A hybrid model is scheduled to join the recently-launched Auris range in South Africa this month. Our UK correspondent, John Simister, gives us a sneak peek.
A year ago, Toyota launched a very surprising car. Simultaneously the giant Japanese company adopted a new slogan: “Fun to drive, again.” No longer, it seemed, were Toyotas to be mere domestic appliances on wheels, durable devices unable to stir the slightest degree of desire in anyone with a pulse.
The new Toyota Auris is visually striking.
That car, the GT86, is a neat and very entertaining sports coupé with rear-wheel drive and an aura of simplicity. It came about, rekindling memories of past amusing Toyotas such as the MR2 and the Celica, because the current man at the top (Akio Toyoda) is a car nut. And he has realised that to make people want his cars, rather than merely need them, is a very sound sales strategy.
Meanwhile, Toyota still has to sell its mainstream hatchbacks, saloons and MPVs. So into this new cauldron of intended excitement is now pitched the latest Auris, the umpteenth generation of the line called, until 2007, Corolla.
The outgoing model, although not bad, was impressively unmemorable, its sole spark of interest emanating from the Hybrid version, in which the driving experience somehow gelled together more, one suspects, by happy accident than by design.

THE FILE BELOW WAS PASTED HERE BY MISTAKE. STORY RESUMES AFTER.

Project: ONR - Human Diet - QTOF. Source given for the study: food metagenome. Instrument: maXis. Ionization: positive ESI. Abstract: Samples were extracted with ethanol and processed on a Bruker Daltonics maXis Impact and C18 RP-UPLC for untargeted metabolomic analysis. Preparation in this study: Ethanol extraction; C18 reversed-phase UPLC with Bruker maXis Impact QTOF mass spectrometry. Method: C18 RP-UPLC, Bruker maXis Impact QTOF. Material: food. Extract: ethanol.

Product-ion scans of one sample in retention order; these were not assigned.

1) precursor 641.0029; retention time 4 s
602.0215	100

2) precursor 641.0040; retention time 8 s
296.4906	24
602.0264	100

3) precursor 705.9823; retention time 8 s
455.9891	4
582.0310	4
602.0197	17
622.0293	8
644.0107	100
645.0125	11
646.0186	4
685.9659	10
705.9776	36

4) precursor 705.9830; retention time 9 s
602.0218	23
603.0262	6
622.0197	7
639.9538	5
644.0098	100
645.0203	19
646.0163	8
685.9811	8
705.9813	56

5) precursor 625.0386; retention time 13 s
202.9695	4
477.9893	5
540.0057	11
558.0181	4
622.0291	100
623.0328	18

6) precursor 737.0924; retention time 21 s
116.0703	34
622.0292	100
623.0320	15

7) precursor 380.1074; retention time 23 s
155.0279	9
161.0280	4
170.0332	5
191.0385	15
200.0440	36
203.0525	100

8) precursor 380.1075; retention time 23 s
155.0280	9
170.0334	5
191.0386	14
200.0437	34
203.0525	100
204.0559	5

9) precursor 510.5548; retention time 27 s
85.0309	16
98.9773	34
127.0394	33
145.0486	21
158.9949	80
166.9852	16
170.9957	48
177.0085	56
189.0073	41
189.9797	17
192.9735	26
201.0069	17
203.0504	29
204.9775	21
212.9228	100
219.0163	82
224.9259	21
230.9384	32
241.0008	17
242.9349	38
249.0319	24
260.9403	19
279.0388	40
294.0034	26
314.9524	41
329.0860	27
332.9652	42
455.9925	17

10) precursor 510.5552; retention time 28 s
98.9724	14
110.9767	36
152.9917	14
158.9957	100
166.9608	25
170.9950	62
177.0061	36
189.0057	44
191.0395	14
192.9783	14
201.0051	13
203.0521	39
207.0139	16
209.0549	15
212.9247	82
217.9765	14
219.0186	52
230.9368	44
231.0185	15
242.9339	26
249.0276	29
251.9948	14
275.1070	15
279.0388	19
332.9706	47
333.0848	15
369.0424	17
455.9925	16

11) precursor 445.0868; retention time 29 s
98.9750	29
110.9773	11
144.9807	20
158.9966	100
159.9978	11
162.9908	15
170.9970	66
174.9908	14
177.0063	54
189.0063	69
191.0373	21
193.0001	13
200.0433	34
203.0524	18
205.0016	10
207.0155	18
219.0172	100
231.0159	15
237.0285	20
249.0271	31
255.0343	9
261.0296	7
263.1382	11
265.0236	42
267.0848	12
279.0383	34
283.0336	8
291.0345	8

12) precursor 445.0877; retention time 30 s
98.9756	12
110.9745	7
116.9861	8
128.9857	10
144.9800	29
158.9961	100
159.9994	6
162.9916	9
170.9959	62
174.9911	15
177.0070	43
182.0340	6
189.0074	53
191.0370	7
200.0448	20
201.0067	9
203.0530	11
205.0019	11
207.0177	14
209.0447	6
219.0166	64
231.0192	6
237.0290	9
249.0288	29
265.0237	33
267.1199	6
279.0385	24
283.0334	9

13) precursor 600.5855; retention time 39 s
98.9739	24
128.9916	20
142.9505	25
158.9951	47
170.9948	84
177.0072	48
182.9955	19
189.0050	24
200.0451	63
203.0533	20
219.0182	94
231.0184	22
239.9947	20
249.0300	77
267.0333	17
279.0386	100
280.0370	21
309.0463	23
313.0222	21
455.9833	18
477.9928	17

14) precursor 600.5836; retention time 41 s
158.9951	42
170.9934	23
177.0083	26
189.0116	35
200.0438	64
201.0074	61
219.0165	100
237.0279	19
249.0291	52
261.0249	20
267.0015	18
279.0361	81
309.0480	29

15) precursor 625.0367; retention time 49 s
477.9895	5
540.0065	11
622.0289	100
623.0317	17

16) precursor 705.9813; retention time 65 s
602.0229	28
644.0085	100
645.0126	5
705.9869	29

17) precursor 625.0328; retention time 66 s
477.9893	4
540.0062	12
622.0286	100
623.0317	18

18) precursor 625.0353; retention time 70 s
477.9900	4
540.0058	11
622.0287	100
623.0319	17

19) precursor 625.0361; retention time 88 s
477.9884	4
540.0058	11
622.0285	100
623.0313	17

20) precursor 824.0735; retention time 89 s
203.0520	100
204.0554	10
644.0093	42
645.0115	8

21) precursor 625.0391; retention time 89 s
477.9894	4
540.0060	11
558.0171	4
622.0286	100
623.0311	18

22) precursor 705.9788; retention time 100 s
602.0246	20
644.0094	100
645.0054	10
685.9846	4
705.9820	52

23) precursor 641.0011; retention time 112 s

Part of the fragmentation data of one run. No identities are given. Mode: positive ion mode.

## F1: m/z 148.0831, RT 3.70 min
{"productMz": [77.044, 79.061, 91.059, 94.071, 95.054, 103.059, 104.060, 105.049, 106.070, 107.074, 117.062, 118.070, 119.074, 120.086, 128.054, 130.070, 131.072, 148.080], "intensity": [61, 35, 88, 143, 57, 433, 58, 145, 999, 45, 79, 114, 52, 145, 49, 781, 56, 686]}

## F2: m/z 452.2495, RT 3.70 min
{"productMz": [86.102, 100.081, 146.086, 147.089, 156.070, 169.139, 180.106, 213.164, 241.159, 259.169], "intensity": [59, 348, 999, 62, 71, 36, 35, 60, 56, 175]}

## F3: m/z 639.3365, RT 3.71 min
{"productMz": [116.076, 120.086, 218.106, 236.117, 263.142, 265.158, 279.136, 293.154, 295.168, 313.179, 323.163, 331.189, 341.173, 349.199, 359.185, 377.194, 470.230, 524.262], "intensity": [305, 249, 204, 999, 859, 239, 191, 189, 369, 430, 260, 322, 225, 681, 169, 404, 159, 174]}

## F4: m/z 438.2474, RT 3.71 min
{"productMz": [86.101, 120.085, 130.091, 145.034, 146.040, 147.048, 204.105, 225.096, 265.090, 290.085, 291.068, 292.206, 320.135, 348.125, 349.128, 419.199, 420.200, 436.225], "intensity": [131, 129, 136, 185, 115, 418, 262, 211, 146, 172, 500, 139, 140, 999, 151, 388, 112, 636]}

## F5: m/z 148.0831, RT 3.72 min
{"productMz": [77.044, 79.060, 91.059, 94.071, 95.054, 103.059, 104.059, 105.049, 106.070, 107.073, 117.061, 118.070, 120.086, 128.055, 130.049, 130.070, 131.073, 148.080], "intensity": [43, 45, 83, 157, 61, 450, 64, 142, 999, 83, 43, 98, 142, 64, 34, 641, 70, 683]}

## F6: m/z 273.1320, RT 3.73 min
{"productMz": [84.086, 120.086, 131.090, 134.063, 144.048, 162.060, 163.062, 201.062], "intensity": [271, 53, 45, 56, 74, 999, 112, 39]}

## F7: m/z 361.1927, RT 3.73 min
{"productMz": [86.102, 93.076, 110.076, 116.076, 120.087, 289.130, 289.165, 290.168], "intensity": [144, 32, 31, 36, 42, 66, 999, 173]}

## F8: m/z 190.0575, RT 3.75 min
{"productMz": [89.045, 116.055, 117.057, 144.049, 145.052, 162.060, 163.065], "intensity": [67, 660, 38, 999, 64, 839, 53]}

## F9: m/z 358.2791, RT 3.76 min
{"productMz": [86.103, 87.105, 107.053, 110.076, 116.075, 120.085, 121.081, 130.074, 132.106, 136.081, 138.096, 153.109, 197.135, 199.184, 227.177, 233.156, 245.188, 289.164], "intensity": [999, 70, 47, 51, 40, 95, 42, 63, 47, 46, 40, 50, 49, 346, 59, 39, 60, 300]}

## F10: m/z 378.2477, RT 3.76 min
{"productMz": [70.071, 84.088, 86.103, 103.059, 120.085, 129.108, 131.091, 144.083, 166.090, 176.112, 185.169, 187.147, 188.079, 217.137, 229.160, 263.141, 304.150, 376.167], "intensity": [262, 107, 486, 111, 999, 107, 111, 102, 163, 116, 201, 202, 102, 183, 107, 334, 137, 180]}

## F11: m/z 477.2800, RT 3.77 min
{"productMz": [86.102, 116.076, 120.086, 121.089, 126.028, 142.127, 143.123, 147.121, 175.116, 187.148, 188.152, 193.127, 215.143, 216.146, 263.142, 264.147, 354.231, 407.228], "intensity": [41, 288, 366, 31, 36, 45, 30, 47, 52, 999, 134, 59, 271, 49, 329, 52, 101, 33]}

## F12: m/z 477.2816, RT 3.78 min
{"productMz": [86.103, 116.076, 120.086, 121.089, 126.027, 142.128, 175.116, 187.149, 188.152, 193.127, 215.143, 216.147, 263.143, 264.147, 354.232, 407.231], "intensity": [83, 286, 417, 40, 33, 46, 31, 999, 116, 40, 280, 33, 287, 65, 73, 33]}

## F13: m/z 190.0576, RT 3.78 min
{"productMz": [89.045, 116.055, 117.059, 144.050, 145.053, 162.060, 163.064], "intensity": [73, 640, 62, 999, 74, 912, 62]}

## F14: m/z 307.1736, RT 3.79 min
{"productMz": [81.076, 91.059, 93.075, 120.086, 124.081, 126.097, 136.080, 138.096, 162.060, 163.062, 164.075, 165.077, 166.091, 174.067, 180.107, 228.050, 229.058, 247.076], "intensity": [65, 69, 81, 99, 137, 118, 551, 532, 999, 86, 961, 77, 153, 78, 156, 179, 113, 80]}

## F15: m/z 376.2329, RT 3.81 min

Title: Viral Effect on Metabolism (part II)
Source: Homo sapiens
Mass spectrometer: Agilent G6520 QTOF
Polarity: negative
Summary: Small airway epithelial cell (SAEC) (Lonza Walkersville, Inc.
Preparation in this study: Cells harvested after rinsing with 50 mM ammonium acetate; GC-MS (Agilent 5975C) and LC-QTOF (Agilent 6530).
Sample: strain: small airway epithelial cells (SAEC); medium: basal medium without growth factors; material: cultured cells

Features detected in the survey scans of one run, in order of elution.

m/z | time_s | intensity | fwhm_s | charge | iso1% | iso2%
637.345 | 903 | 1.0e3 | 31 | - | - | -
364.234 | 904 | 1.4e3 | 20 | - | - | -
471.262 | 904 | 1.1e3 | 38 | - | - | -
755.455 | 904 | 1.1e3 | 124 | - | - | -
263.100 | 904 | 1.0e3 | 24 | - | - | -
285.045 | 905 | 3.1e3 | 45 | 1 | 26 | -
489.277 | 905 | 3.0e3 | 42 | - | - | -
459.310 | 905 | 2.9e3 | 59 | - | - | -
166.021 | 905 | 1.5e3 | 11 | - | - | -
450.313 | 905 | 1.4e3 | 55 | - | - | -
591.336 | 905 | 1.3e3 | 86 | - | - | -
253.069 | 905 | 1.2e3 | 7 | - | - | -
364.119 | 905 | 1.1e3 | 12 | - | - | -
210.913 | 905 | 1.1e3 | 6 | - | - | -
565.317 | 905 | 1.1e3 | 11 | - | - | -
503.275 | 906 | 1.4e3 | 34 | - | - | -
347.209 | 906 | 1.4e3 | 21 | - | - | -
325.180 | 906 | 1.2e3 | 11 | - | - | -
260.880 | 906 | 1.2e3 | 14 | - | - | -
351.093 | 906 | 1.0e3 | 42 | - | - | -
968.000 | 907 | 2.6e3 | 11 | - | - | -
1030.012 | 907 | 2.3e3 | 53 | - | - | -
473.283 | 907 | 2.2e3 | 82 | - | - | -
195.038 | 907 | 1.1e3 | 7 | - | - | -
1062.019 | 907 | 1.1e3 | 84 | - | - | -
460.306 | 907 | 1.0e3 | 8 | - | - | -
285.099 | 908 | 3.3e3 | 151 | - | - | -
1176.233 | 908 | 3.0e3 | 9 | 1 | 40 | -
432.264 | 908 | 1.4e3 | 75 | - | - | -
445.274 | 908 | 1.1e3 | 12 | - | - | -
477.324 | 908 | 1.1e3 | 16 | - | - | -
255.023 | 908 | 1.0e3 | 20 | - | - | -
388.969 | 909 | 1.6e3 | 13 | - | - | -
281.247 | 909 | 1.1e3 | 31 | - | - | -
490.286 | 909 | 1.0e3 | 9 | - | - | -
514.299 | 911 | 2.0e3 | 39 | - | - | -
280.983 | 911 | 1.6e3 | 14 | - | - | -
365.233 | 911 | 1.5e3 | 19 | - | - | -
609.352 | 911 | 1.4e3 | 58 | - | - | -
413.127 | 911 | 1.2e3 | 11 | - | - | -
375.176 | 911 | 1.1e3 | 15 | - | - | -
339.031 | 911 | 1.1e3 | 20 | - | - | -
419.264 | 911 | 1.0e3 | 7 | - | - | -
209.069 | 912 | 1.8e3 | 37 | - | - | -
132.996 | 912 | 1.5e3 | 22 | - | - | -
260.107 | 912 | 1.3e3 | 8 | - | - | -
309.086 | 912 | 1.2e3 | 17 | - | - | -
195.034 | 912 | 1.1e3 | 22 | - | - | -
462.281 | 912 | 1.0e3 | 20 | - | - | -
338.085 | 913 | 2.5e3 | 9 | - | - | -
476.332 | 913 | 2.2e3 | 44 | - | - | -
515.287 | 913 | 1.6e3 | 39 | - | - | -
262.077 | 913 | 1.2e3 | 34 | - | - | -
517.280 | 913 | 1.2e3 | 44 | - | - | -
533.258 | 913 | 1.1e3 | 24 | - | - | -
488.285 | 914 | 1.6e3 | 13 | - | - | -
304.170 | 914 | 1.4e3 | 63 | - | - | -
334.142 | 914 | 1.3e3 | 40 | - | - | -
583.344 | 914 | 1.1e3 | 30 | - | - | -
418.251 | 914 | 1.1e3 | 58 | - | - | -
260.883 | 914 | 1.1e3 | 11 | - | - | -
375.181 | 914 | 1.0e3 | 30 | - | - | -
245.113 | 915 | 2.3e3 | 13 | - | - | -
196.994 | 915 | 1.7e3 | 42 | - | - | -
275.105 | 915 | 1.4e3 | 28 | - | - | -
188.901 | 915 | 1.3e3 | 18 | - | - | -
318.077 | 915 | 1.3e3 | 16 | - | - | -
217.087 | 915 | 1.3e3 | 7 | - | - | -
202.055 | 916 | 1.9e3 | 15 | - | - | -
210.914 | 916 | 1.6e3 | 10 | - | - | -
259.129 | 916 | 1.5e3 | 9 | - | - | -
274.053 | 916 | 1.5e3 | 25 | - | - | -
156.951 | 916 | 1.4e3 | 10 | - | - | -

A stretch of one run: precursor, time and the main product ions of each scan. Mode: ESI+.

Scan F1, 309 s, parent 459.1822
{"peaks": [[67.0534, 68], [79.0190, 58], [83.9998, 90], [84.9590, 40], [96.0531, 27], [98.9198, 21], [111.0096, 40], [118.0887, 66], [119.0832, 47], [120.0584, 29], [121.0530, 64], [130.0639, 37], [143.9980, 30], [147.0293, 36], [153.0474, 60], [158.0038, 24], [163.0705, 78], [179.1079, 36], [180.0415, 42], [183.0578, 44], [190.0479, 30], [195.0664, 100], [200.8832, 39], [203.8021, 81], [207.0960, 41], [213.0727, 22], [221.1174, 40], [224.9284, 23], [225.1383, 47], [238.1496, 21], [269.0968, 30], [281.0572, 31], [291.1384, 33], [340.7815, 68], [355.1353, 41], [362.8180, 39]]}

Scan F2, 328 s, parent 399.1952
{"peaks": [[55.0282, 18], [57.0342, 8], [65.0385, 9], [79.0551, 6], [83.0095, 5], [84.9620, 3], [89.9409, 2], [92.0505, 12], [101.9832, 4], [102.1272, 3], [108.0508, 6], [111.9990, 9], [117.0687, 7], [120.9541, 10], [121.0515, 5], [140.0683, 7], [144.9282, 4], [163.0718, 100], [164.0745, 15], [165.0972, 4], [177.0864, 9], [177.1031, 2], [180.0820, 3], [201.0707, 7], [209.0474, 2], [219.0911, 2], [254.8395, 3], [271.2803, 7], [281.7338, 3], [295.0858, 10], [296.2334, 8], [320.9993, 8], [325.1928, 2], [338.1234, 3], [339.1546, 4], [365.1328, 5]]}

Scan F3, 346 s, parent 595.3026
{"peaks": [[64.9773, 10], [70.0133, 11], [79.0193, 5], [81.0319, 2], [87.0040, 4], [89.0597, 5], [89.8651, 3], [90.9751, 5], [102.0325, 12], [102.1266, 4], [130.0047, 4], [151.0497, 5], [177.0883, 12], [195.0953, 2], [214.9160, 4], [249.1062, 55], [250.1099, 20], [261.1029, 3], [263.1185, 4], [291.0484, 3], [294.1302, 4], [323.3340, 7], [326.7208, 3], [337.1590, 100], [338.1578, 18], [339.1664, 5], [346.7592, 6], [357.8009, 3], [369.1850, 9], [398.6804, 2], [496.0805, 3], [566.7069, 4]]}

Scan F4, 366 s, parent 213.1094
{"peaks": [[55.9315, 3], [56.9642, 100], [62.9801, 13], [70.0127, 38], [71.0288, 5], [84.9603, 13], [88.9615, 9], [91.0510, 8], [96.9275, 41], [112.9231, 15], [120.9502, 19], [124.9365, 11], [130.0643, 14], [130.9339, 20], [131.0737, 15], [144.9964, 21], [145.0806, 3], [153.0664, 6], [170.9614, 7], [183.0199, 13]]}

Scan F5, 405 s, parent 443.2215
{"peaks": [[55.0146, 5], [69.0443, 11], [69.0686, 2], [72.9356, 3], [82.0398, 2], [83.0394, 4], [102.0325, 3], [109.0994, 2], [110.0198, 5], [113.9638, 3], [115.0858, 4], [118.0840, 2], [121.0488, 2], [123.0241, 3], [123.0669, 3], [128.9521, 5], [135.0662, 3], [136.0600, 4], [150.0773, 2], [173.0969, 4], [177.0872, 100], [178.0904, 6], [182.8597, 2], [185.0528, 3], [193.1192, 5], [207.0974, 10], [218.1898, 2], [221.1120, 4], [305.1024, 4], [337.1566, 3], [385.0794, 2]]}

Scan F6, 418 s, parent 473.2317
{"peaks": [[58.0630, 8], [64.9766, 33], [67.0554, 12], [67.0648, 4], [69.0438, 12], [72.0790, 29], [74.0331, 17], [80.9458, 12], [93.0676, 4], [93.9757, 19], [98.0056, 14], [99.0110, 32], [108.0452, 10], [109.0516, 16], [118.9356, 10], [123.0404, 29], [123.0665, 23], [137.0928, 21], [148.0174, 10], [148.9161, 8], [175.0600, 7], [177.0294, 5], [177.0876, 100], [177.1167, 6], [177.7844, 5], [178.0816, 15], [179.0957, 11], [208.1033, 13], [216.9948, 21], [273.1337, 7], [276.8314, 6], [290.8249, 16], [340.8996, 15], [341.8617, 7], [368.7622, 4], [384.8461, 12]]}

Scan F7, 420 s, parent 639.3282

MORE PRACTICAL DESIGN
This time, there is again a hybrid, which is expected to account for 40 per cent of UK sales, and it overcomes the chief snag of the last one by mounting the bulky battery under the rear seat, so boot space is now the same as the standard car's. The battery is lighter, too, contributing to a 70kg weight loss (it's a 50kg slim-down for the regular version).
Much more obvious, though, is that the new Auris is visually striking. It has a strong face, a crisp shoulder line and a confident stance in the way the short, shapely tail sits on the rear wheels. The rear light clusters are works of four-pointed art, while the rear reflectors sit in vertical nacelles as though pretending to be red-hot air emerging from some powerhouse's orifice.
Fanciful? Of course, but this car has had some design love expended upon it. It goes slightly wrong inside, though, with a curious collision of shapes in a dashboard which seems constructed of too many randomly joined components.
The new car sits two inches lower, positioning occupants in a slightly more laid-back pose. This immediately makes it feel more engaging to drive, although the initial engine range brings no cause for excitement.
The hybrid is powred by a 1.8-litre engine, mated to an electric motor for a total output of 100kW.
Unfortunately, the Hybrid's extra weight and the bigger wheels on which the test car rode spoil both the ride comfort and the steering response, so it is no longer the star as far as enjoying the drive is concerned.
However, it is highly economical if driven sympathetically, and it can be had with the smaller wheels on which it is rated at just 87g/km CO2. In that Icon trim guise it costs £19 995 in the UK (R282 500), which makes it a proposition of remarkable value. Maybe that 2.0-litre diesel isn't so urgent after all. -The Independent on Sunday